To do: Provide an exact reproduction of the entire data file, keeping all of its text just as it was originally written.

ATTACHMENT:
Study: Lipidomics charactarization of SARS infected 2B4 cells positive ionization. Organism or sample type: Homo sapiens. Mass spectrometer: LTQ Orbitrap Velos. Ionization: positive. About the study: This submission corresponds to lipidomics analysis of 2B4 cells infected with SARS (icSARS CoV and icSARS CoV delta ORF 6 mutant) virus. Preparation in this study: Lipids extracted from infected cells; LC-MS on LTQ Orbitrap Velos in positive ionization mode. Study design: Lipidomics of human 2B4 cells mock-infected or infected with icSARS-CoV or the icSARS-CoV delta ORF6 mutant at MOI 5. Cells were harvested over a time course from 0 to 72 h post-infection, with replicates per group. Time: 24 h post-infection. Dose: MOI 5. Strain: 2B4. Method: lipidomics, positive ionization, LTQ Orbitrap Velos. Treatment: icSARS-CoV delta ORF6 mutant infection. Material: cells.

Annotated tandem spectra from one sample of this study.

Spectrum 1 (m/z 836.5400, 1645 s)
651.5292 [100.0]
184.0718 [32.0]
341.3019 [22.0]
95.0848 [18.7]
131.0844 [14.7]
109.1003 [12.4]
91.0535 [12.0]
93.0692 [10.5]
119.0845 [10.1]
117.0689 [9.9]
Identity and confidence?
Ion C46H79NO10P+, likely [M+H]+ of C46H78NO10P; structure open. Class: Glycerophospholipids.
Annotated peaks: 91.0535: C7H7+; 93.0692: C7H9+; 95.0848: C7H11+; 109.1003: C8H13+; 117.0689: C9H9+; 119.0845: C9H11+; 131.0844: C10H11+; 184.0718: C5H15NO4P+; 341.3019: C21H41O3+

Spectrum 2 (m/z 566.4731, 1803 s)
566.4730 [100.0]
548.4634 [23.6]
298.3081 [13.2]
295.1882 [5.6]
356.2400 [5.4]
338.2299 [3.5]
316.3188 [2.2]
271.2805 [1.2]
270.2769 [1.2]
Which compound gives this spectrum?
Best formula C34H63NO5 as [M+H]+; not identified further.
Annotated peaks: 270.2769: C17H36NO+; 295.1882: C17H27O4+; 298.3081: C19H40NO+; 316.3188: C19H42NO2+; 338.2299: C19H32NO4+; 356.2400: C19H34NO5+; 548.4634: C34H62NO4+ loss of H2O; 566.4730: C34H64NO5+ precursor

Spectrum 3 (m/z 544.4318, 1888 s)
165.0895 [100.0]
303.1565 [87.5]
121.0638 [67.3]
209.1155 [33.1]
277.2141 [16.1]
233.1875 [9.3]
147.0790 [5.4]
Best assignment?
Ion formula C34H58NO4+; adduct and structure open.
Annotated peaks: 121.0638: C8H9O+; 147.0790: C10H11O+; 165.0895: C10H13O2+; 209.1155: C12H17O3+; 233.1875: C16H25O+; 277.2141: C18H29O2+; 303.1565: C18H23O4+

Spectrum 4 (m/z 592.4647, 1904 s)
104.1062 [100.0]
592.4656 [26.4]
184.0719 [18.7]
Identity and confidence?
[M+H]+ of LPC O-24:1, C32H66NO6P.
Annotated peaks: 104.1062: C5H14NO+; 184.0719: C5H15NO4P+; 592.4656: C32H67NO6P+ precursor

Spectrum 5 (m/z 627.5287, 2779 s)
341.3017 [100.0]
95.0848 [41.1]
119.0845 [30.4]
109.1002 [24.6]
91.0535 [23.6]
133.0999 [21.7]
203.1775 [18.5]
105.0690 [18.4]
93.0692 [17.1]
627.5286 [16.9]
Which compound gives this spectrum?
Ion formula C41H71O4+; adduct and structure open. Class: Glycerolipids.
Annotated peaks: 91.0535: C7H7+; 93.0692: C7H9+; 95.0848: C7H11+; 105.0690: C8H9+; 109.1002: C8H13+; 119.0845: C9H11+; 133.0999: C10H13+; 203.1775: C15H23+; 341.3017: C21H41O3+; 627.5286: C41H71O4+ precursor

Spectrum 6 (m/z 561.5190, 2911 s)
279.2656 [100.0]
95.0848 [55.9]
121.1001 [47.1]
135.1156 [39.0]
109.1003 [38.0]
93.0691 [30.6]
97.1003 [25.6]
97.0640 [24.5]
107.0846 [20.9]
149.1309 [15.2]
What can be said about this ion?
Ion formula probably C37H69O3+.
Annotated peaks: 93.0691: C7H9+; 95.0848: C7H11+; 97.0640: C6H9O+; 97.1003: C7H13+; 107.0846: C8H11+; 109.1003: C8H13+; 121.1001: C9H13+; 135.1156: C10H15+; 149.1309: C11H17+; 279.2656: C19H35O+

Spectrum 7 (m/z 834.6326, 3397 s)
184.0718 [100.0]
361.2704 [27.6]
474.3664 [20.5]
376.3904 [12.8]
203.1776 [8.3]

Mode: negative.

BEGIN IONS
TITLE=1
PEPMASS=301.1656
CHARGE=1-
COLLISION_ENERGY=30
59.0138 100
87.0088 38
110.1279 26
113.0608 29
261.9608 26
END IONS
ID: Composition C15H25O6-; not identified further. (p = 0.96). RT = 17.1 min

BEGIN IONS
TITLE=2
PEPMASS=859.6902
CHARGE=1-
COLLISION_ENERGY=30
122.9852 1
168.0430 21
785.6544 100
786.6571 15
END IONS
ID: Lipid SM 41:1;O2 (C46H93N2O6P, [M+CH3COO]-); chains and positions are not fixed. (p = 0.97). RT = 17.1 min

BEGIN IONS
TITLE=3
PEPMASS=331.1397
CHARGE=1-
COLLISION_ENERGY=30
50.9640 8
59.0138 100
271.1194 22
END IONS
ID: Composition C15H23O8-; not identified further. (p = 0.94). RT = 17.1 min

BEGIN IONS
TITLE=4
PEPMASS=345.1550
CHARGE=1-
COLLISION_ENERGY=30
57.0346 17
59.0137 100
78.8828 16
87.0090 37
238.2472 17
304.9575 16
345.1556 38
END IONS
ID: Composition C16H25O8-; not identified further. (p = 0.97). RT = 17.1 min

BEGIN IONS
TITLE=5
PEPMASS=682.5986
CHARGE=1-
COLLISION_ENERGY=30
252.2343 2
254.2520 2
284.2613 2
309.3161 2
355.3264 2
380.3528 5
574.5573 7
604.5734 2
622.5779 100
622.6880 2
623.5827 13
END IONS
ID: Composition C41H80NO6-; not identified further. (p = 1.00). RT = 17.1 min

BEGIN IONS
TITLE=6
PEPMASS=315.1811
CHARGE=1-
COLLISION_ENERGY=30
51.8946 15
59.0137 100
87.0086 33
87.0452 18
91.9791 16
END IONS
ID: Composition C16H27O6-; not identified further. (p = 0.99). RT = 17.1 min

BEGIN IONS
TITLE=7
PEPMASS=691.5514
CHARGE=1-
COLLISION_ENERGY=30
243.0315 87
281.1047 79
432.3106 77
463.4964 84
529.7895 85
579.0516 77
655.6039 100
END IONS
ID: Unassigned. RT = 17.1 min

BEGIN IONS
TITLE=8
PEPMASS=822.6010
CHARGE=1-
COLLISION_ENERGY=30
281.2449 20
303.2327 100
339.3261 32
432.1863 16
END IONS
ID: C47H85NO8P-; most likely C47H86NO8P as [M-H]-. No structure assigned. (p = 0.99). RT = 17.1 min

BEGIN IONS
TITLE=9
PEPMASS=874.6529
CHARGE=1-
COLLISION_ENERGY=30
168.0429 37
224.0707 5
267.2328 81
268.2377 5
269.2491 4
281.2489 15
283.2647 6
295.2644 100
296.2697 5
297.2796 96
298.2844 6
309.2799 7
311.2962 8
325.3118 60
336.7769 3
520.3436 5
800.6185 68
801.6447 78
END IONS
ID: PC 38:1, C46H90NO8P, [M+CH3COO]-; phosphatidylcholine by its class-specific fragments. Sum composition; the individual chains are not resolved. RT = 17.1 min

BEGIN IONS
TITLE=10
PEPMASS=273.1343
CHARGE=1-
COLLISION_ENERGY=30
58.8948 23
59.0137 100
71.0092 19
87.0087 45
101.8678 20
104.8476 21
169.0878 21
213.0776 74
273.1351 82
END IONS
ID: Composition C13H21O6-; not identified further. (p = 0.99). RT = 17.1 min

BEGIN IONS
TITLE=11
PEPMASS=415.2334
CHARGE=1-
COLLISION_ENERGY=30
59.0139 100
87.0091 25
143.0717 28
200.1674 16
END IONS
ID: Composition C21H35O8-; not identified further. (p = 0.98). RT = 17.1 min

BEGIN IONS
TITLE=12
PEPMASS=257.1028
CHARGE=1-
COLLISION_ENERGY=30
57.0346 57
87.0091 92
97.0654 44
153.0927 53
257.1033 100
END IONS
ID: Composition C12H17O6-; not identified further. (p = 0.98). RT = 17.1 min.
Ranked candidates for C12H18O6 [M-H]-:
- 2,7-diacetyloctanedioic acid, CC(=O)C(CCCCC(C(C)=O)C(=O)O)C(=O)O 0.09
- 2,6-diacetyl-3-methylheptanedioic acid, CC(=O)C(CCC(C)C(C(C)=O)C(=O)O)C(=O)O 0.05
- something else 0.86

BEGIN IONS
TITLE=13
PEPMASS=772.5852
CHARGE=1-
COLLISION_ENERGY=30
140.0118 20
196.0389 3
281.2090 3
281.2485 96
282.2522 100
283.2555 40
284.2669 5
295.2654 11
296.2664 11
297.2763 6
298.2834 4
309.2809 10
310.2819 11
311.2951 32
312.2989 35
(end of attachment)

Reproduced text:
Study: Lipidomics charactarization of SARS infected 2B4 cells positive ionization. Organism or sample type: Homo sapiens. Mass spectrometer: LTQ Orbitrap Velos. Ionization: positive. About the study: This submission corresponds to lipidomics analysis of 2B4 cells infected with SARS (icSARS CoV and icSARS CoV delta ORF 6 mutant) virus. Preparation in this study: Lipids extracted from infected cells; LC-MS on LTQ Orbitrap Velos in positive ionization mode. Study design: Lipidomics of human 2B4 cells mock-infected or infected with icSARS-CoV or the icSARS-CoV delta ORF6 mutant at MOI 5. Cells were harvested over a time course from 0 to 72 h post-infection, with replicates per group. Time: 24 h post-infection. Dose: MOI 5. Strain: 2B4. Method: lipidomics, positive ionization, LTQ Orbitrap Velos. Treatment: icSARS-CoV delta ORF6 mutant infection. Material: cells.

Annotated tandem spectra from one sample of this study.

Spectrum 1 (m/z 836.5400, 1645 s)
651.5292 [100.0]
184.0718 [32.0]
341.3019 [22.0]
95.0848 [18.7]
131.0844 [14.7]
109.1003 [12.4]
91.0535 [12.0]
93.0692 [10.5]
119.0845 [10.1]
117.0689 [9.9]
Identity and confidence?
Ion C46H79NO10P+, likely [M+H]+ of C46H78NO10P; structure open. Class: Glycerophospholipids.
Annotated peaks: 91.0535: C7H7+; 93.0692: C7H9+; 95.0848: C7H11+; 109.1003: C8H13+; 117.0689: C9H9+; 119.0845: C9H11+; 131.0844: C10H11+; 184.0718: C5H15NO4P+; 341.3019: C21H41O3+

Spectrum 2 (m/z 566.4731, 1803 s)
566.4730 [100.0]
548.4634 [23.6]
298.3081 [13.2]
295.1882 [5.6]
356.2400 [5.4]
338.2299 [3.5]
316.3188 [2.2]
271.2805 [1.2]
270.2769 [1.2]
Which compound gives this spectrum?
Best formula C34H63NO5 as [M+H]+; not identified further.
Annotated peaks: 270.2769: C17H36NO+; 295.1882: C17H27O4+; 298.3081: C19H40NO+; 316.3188: C19H42NO2+; 338.2299: C19H32NO4+; 356.2400: C19H34NO5+; 548.4634: C34H62NO4+ loss of H2O; 566.4730: C34H64NO5+ precursor

Spectrum 3 (m/z 544.4318, 1888 s)
165.0895 [100.0]
303.1565 [87.5]
121.0638 [67.3]
209.1155 [33.1]
277.2141 [16.1]
233.1875 [9.3]
147.0790 [5.4]
Best assignment?
Ion formula C34H58NO4+; adduct and structure open.
Annotated peaks: 121.0638: C8H9O+; 147.0790: C10H11O+; 165.0895: C10H13O2+; 209.1155: C12H17O3+; 233.1875: C16H25O+; 277.2141: C18H29O2+; 303.1565: C18H23O4+

Spectrum 4 (m/z 592.4647, 1904 s)
104.1062 [100.0]
592.4656 [26.4]
184.0719 [18.7]
Identity and confidence?
[M+H]+ of LPC O-24:1, C32H66NO6P.
Annotated peaks: 104.1062: C5H14NO+; 184.0719: C5H15NO4P+; 592.4656: C32H67NO6P+ precursor

Spectrum 5 (m/z 627.5287, 2779 s)
341.3017 [100.0]
95.0848 [41.1]
119.0845 [30.4]
109.1002 [24.6]
91.0535 [23.6]
133.0999 [21.7]
203.1775 [18.5]
105.0690 [18.4]
93.0692 [17.1]
627.5286 [16.9]
Which compound gives this spectrum?
Ion formula C41H71O4+; adduct and structure open. Class: Glycerolipids.
Annotated peaks: 91.0535: C7H7+; 93.0692: C7H9+; 95.0848: C7H11+; 105.0690: C8H9+; 109.1002: C8H13+; 119.0845: C9H11+; 133.0999: C10H13+; 203.1775: C15H23+; 341.3017: C21H41O3+; 627.5286: C41H71O4+ precursor

Spectrum 6 (m/z 561.5190, 2911 s)
279.2656 [100.0]
95.0848 [55.9]
121.1001 [47.1]
135.1156 [39.0]
109.1003 [38.0]
93.0691 [30.6]
97.1003 [25.6]
97.0640 [24.5]
107.0846 [20.9]
149.1309 [15.2]
What can be said about this ion?
Ion formula probably C37H69O3+.
Annotated peaks: 93.0691: C7H9+; 95.0848: C7H11+; 97.0640: C6H9O+; 97.1003: C7H13+; 107.0846: C8H11+; 109.1003: C8H13+; 121.1001: C9H13+; 135.1156: C10H15+; 149.1309: C11H17+; 279.2656: C19H35O+

Spectrum 7 (m/z 834.6326, 3397 s)
184.0718 [100.0]
361.2704 [27.6]
474.3664 [20.5]
376.3904 [12.8]
203.1776 [8.3]

Mode: negative.

BEGIN IONS
TITLE=1
PEPMASS=301.1656
CHARGE=1-
COLLISION_ENERGY=30
59.0138 100
87.0088 38
110.1279 26
113.0608 29
261.9608 26
END IONS
ID: Composition C15H25O6-; not identified further. (p = 0.96). RT = 17.1 min

BEGIN IONS
TITLE=2
PEPMASS=859.6902
CHARGE=1-
COLLISION_ENERGY=30
122.9852 1
168.0430 21
785.6544 100
786.6571 15
END IONS
ID: Lipid SM 41:1;O2 (C46H93N2O6P, [M+CH3COO]-); chains and positions are not fixed. (p = 0.97). RT = 17.1 min

BEGIN IONS
TITLE=3
PEPMASS=331.1397
CHARGE=1-
COLLISION_ENERGY=30
50.9640 8
59.0138 100
271.1194 22
END IONS
ID: Composition C15H23O8-; not identified further. (p = 0.94). RT = 17.1 min

BEGIN IONS
TITLE=4
PEPMASS=345.1550
CHARGE=1-
COLLISION_ENERGY=30
57.0346 17
59.0137 100
78.8828 16
87.0090 37
238.2472 17
304.9575 16
345.1556 38
END IONS
ID: Composition C16H25O8-; not identified further. (p = 0.97). RT = 17.1 min

BEGIN IONS
TITLE=5
PEPMASS=682.5986
CHARGE=1-
COLLISION_ENERGY=30
252.2343 2
254.2520 2
284.2613 2
309.3161 2
355.3264 2
380.3528 5
574.5573 7
604.5734 2
622.5779 100
622.6880 2
623.5827 13
END IONS
ID: Composition C41H80NO6-; not identified further. (p = 1.00). RT = 17.1 min

BEGIN IONS
TITLE=6
PEPMASS=315.1811
CHARGE=1-
COLLISION_ENERGY=30
51.8946 15
59.0137 100
87.0086 33
87.0452 18
91.9791 16
END IONS
ID: Composition C16H27O6-; not identified further. (p = 0.99). RT = 17.1 min

BEGIN IONS
TITLE=7
PEPMASS=691.5514
CHARGE=1-
COLLISION_ENERGY=30
243.0315 87
281.1047 79
432.3106 77
463.4964 84
529.7895 85
579.0516 77
655.6039 100
END IONS
ID: Unassigned. RT = 17.1 min

BEGIN IONS
TITLE=8
PEPMASS=822.6010
CHARGE=1-
COLLISION_ENERGY=30
281.2449 20
303.2327 100
339.3261 32
432.1863 16
END IONS
ID: C47H85NO8P-; most likely C47H86NO8P as [M-H]-. No structure assigned. (p = 0.99). RT = 17.1 min

BEGIN IONS
TITLE=9
PEPMASS=874.6529
CHARGE=1-
COLLISION_ENERGY=30
168.0429 37
224.0707 5
267.2328 81
268.2377 5
269.2491 4
281.2489 15
283.2647 6
295.2644 100
296.2697 5
297.2796 96
298.2844 6
309.2799 7
311.2962 8
325.3118 60
336.7769 3
520.3436 5
800.6185 68
801.6447 78
END IONS
ID: PC 38:1, C46H90NO8P, [M+CH3COO]-; phosphatidylcholine by its class-specific fragments. Sum composition; the individual chains are not resolved. RT = 17.1 min

BEGIN IONS
TITLE=10
PEPMASS=273.1343
CHARGE=1-
COLLISION_ENERGY=30
58.8948 23
59.0137 100
71.0092 19
87.0087 45
101.8678 20
104.8476 21
169.0878 21
213.0776 74
273.1351 82
END IONS
ID: Composition C13H21O6-; not identified further. (p = 0.99). RT = 17.1 min

BEGIN IONS
TITLE=11
PEPMASS=415.2334
CHARGE=1-
COLLISION_ENERGY=30
59.0139 100
87.0091 25
143.0717 28
200.1674 16
END IONS
ID: Composition C21H35O8-; not identified further. (p = 0.98). RT = 17.1 min

BEGIN IONS
TITLE=12
PEPMASS=257.1028
CHARGE=1-
COLLISION_ENERGY=30
57.0346 57
87.0091 92
97.0654 44
153.0927 53
257.1033 100
END IONS
ID: Composition C12H17O6-; not identified further. (p = 0.98). RT = 17.1 min.
Ranked candidates for C12H18O6 [M-H]-:
- 2,7-diacetyloctanedioic acid, CC(=O)C(CCCCC(C(C)=O)C(=O)O)C(=O)O 0.09
- 2,6-diacetyl-3-methylheptanedioic acid, CC(=O)C(CCC(C)C(C(C)=O)C(=O)O)C(=O)O 0.05
- something else 0.86

BEGIN IONS
TITLE=13
PEPMASS=772.5852
CHARGE=1-
COLLISION_ENERGY=30
140.0118 20
196.0389 3
281.2090 3
281.2485 96
282.2522 100
283.2555 40
284.2669 5
295.2654 11
296.2664 11
297.2763 6
298.2834 4
309.2809 10
310.2819 11
311.2951 32
312.2989 35